Alum’s ‘Hobby’ Restaurant Site Raising Thousands for Local Food Bank

Charlottesville is home to many acclaimed restaurants and local gems that have come together for a good cause.

Simon Davidson, an attorney and Charlottesville restaurant writer who earned both his undergraduate and law degrees from the University of Virginia, started “The Charlottesville 29” as a side project dedicated to two of his favorite things: Charlottesville and great food.

Each year, Davidson names 29 great restaurants in Charlottesville, a reference to the U.S. 29 thoroughfare. This year, he is using that platform to raise thousands of dollars for the Blue Ridge Area Food Bank by auctioning off unique restaurant experiences.

The food bank serves 25 counties and eight cities in the Blue Ridge area, feeding about 106,000 people each month. According to its website, every $1 donated provides about four meals, meaning that something like Davidson’s auction – which raised $80,000 when he last held it in 2016 – could provide hundreds of thousands of meals.

Each of the 29 restaurants created an experience for the auction, ranging from a 29-course tasting menu at popular Belmont tapas spot Mas to a traditional Indian feast for 50 at Milan or a year’s worth of meals at student favorite Revolutionary Soup. A new auction rolls out each day; each one lasts 30 days.

UVA fans will likely be drawn to options including a tailgate party at Maya on West Main Street or, on the heels of the spring’s NCAA championship, a Bodo’s lunch and John Paul Jones Arena tour with UVA men’s basketball coach Tony Bennett.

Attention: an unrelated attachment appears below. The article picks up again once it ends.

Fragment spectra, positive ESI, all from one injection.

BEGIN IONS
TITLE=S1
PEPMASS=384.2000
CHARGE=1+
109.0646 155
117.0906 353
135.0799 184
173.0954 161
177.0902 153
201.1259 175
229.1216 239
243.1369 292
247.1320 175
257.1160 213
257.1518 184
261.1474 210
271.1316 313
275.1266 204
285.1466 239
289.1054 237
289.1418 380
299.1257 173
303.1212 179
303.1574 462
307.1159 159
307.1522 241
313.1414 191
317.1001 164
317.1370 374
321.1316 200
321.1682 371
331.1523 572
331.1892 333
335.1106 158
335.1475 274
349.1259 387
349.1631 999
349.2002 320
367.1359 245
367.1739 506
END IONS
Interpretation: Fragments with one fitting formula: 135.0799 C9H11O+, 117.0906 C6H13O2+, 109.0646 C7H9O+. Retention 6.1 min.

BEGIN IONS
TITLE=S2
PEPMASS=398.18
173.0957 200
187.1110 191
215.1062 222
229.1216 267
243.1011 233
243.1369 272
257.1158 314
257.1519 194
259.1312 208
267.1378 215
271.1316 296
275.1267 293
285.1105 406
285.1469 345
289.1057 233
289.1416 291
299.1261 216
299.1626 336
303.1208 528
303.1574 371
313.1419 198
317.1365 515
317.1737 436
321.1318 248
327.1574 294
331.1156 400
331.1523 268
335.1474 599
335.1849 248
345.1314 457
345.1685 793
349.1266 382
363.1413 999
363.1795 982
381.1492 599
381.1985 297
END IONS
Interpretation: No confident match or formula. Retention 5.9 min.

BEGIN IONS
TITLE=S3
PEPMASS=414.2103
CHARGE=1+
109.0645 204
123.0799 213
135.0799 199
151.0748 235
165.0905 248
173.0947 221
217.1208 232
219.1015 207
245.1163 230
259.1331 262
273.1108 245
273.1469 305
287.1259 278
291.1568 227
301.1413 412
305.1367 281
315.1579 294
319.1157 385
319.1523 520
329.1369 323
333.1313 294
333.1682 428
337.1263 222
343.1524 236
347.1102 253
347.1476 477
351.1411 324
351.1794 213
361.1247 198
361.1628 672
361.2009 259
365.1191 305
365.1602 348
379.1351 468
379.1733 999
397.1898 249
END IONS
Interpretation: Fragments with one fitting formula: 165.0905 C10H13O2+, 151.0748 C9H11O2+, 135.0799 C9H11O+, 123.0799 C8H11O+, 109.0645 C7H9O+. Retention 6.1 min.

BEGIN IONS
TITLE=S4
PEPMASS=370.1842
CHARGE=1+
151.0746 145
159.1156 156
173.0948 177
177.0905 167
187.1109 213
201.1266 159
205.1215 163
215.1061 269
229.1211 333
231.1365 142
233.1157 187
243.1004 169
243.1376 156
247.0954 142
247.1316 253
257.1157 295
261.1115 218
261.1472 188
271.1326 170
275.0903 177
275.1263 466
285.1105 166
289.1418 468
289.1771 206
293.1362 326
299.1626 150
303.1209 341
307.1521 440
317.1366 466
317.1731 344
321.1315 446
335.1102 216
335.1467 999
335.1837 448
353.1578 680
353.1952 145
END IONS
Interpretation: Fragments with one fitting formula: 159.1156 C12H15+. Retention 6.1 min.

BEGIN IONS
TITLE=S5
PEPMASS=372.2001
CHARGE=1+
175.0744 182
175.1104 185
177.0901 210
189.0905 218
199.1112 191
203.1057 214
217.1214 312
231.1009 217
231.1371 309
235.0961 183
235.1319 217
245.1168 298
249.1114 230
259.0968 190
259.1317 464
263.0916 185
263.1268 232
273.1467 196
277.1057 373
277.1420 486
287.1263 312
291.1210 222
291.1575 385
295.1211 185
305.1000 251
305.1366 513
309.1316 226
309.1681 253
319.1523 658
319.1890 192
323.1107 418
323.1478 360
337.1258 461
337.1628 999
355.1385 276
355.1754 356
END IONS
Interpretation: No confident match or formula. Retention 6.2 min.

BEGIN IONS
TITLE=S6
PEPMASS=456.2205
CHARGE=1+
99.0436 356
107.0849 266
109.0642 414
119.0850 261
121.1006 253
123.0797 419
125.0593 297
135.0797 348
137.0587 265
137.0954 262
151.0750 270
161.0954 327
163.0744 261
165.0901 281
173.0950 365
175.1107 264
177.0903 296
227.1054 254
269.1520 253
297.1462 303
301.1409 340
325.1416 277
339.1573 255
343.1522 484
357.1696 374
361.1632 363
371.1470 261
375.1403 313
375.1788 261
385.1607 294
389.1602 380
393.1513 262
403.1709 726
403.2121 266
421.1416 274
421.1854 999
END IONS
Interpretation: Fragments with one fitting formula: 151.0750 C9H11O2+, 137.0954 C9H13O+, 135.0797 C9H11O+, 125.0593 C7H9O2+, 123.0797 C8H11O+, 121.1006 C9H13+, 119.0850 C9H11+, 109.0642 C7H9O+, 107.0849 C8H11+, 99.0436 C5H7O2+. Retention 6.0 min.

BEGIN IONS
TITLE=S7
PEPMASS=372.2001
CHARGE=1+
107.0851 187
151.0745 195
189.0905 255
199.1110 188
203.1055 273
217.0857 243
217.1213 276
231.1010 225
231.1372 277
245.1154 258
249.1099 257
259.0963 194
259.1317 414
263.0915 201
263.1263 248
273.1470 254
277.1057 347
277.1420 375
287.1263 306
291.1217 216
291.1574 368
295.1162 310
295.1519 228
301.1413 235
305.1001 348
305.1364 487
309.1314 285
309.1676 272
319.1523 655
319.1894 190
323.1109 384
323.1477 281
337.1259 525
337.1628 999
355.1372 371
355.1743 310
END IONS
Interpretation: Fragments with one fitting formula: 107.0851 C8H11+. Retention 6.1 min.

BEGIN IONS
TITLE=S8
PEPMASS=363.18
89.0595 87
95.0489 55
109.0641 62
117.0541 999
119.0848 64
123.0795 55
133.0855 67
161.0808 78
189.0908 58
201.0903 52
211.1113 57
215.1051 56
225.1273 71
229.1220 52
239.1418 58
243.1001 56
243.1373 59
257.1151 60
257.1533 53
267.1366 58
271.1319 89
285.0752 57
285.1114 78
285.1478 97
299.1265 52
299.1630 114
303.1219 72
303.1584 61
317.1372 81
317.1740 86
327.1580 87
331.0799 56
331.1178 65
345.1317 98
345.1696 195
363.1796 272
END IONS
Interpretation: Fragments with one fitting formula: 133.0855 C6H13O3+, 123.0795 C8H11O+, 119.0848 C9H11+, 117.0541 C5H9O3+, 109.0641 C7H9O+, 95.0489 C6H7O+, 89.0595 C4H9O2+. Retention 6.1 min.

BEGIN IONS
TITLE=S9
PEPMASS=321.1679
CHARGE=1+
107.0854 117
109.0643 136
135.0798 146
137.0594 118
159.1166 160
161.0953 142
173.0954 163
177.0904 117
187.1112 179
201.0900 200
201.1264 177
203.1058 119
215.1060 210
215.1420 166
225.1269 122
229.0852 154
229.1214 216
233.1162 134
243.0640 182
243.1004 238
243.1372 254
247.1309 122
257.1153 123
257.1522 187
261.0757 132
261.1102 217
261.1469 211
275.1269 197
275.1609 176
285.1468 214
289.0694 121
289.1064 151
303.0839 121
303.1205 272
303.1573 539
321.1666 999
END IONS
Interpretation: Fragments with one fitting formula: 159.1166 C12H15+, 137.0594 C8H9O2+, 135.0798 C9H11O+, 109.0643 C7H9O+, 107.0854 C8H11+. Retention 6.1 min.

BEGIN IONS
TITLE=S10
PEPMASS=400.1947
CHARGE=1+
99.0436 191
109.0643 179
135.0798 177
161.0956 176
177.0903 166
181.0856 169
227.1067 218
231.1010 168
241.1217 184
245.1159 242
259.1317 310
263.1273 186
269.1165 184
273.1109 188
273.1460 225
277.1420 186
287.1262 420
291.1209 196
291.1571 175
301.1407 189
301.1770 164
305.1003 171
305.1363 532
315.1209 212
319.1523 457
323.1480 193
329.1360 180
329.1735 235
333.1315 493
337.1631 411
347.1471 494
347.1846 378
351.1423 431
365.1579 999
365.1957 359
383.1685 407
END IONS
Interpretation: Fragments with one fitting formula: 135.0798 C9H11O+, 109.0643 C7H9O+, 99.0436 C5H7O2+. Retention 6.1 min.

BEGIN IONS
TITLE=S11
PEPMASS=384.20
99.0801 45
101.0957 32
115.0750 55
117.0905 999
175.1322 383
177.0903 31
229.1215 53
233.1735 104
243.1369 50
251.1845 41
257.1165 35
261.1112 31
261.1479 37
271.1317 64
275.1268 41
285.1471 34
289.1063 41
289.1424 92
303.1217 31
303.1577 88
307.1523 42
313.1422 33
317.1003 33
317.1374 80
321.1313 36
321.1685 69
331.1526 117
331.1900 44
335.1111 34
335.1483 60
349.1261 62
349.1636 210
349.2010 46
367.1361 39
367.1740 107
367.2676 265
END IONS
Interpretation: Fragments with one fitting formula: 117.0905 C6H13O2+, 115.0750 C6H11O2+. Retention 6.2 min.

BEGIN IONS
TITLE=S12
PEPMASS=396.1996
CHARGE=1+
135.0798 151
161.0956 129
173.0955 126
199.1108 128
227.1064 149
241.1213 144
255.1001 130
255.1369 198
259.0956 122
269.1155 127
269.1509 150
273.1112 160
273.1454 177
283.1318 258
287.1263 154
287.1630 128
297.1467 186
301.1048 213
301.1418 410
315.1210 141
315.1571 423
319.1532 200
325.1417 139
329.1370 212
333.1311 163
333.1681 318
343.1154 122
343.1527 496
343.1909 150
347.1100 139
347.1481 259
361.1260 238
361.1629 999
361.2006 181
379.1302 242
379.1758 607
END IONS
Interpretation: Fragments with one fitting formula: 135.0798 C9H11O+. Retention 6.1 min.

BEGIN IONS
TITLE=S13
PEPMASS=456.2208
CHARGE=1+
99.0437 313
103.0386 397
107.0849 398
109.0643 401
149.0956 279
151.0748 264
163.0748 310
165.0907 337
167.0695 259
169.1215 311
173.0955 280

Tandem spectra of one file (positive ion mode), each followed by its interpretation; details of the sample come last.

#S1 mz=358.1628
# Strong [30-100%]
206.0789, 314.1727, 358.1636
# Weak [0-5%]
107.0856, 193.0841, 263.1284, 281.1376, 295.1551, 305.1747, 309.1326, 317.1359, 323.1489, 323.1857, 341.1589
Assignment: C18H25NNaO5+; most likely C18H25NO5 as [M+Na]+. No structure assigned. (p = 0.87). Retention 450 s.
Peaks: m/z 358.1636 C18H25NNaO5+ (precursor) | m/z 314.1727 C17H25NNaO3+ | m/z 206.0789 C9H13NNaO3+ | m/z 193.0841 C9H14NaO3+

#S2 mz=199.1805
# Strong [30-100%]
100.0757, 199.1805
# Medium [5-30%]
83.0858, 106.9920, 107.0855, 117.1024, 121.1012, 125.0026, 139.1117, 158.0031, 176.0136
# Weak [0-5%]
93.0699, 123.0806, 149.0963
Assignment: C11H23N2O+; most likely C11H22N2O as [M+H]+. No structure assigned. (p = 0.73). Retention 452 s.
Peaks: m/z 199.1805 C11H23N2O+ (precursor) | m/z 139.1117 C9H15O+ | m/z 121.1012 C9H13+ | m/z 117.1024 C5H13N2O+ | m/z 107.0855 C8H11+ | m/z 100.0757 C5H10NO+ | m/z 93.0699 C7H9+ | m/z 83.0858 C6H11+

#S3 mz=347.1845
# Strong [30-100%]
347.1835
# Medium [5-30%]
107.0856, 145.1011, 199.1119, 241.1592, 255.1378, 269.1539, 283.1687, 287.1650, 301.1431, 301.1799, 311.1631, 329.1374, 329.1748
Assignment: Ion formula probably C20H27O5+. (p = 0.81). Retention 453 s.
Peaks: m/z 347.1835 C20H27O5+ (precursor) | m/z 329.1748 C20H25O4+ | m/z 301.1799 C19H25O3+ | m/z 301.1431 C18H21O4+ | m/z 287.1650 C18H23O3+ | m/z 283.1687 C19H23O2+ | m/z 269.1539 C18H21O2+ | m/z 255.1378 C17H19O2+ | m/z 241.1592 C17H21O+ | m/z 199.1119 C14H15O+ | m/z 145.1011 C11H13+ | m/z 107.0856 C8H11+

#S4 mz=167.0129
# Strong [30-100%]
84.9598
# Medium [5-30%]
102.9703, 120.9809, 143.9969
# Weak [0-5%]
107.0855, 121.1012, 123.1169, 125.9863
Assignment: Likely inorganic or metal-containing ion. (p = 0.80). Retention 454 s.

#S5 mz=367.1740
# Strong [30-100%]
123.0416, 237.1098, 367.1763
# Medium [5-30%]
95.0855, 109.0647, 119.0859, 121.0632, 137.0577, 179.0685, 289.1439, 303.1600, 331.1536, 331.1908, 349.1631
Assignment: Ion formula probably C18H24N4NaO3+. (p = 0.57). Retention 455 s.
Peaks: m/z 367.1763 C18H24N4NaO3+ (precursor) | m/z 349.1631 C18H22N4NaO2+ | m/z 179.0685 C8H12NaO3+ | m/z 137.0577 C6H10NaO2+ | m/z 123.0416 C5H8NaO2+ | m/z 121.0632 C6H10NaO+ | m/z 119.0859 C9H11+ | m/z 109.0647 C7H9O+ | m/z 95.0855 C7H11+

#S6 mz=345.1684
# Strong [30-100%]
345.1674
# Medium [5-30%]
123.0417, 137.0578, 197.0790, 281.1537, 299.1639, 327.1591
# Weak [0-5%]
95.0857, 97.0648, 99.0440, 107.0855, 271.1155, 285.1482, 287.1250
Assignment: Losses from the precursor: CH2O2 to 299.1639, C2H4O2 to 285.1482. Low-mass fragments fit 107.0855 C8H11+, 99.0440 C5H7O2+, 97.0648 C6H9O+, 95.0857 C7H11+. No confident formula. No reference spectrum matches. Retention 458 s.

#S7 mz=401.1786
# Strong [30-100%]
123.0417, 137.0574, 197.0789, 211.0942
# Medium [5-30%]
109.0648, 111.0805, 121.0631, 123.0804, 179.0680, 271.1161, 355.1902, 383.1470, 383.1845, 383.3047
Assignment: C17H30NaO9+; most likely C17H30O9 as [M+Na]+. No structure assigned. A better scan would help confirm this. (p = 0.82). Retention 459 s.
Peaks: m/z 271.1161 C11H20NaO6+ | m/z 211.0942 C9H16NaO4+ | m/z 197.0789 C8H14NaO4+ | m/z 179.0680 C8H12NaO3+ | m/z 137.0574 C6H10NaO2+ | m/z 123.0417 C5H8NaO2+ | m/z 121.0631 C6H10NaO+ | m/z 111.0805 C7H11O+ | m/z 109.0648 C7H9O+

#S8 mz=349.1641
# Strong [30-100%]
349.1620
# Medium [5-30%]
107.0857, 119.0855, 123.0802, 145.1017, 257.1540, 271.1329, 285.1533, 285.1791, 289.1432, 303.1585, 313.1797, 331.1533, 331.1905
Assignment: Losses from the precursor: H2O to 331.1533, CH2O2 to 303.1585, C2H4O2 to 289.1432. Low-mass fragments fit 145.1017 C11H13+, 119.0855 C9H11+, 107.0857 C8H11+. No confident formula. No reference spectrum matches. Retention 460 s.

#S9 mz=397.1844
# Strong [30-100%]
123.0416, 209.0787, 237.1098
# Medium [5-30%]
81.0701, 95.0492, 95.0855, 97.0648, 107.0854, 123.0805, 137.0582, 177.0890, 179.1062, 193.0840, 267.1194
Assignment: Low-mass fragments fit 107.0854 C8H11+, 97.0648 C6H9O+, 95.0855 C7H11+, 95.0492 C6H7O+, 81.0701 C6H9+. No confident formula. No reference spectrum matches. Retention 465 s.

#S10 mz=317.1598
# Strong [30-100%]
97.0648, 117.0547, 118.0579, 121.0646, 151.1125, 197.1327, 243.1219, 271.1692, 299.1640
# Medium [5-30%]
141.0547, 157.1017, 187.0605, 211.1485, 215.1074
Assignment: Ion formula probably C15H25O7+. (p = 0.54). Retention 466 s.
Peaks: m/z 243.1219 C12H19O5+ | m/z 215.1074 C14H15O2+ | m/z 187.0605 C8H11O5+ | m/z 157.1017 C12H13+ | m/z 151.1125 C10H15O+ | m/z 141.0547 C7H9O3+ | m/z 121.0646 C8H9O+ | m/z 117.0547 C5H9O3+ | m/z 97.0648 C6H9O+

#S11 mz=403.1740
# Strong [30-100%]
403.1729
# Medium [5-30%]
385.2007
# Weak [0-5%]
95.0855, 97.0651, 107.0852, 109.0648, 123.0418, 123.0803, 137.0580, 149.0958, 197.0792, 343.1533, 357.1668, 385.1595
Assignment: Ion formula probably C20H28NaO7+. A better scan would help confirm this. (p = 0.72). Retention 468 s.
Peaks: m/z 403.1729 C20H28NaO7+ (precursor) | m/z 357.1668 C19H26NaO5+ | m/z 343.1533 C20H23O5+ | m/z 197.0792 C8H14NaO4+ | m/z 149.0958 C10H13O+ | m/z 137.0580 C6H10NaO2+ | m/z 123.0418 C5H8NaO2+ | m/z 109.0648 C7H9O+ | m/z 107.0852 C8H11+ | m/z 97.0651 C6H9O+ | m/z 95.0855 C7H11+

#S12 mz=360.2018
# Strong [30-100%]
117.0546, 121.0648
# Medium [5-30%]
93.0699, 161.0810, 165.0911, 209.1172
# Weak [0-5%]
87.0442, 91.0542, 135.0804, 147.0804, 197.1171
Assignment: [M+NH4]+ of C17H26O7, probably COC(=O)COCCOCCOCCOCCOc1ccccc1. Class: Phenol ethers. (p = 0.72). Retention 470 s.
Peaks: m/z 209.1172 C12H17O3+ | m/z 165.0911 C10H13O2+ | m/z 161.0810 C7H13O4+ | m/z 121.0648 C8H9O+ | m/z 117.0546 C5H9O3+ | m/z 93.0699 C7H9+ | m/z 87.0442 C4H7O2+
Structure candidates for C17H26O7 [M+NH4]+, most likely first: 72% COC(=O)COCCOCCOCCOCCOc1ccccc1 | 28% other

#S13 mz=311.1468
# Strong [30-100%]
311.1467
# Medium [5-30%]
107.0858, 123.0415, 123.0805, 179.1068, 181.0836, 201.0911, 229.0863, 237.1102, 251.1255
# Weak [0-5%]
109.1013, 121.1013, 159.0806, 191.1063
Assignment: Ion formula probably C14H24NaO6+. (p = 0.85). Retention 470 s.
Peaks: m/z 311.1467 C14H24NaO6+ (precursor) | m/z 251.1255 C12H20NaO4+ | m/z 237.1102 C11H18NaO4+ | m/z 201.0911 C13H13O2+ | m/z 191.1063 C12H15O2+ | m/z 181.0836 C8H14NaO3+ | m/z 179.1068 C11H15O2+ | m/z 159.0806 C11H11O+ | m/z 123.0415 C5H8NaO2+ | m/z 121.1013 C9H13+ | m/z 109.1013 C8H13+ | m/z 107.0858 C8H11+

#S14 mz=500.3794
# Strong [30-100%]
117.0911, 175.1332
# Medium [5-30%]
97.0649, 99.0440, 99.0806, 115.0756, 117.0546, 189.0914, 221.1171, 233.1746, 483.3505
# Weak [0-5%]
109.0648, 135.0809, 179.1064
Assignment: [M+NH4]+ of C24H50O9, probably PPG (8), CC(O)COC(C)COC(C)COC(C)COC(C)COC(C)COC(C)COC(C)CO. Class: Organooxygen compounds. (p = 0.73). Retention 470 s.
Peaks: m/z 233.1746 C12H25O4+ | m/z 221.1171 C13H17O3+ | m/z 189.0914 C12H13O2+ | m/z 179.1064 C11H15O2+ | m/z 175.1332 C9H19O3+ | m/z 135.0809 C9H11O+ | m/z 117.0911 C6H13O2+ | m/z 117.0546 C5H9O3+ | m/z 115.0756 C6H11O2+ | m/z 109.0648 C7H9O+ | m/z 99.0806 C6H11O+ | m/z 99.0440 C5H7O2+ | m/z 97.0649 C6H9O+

“The restaurants created these really incredible, once-in-a-lifetime experiences,” Davidson said.

Participants bid online, with the winner donating the amount of their bid – often totaling several hundred or thousand dollars – to the food bank.

The restaurants, Davidson said, are excited about the mission.

“There’s a great synergy there; what really motivates a lot of folks in food is the idea of nurturing people,” he said. “In reality, though, restaurants do not get to do that for large portions of the population, because many people cannot afford to go out to eat. This gives them a chance to help.”

He was full of praise for Charlottesville’s bustling restaurant scene and the people behind it.

“So many people in the industry do this because it’s truly their passion,” he said.

Media Contact

Caroline Newman

Associate Editor Office of University Communications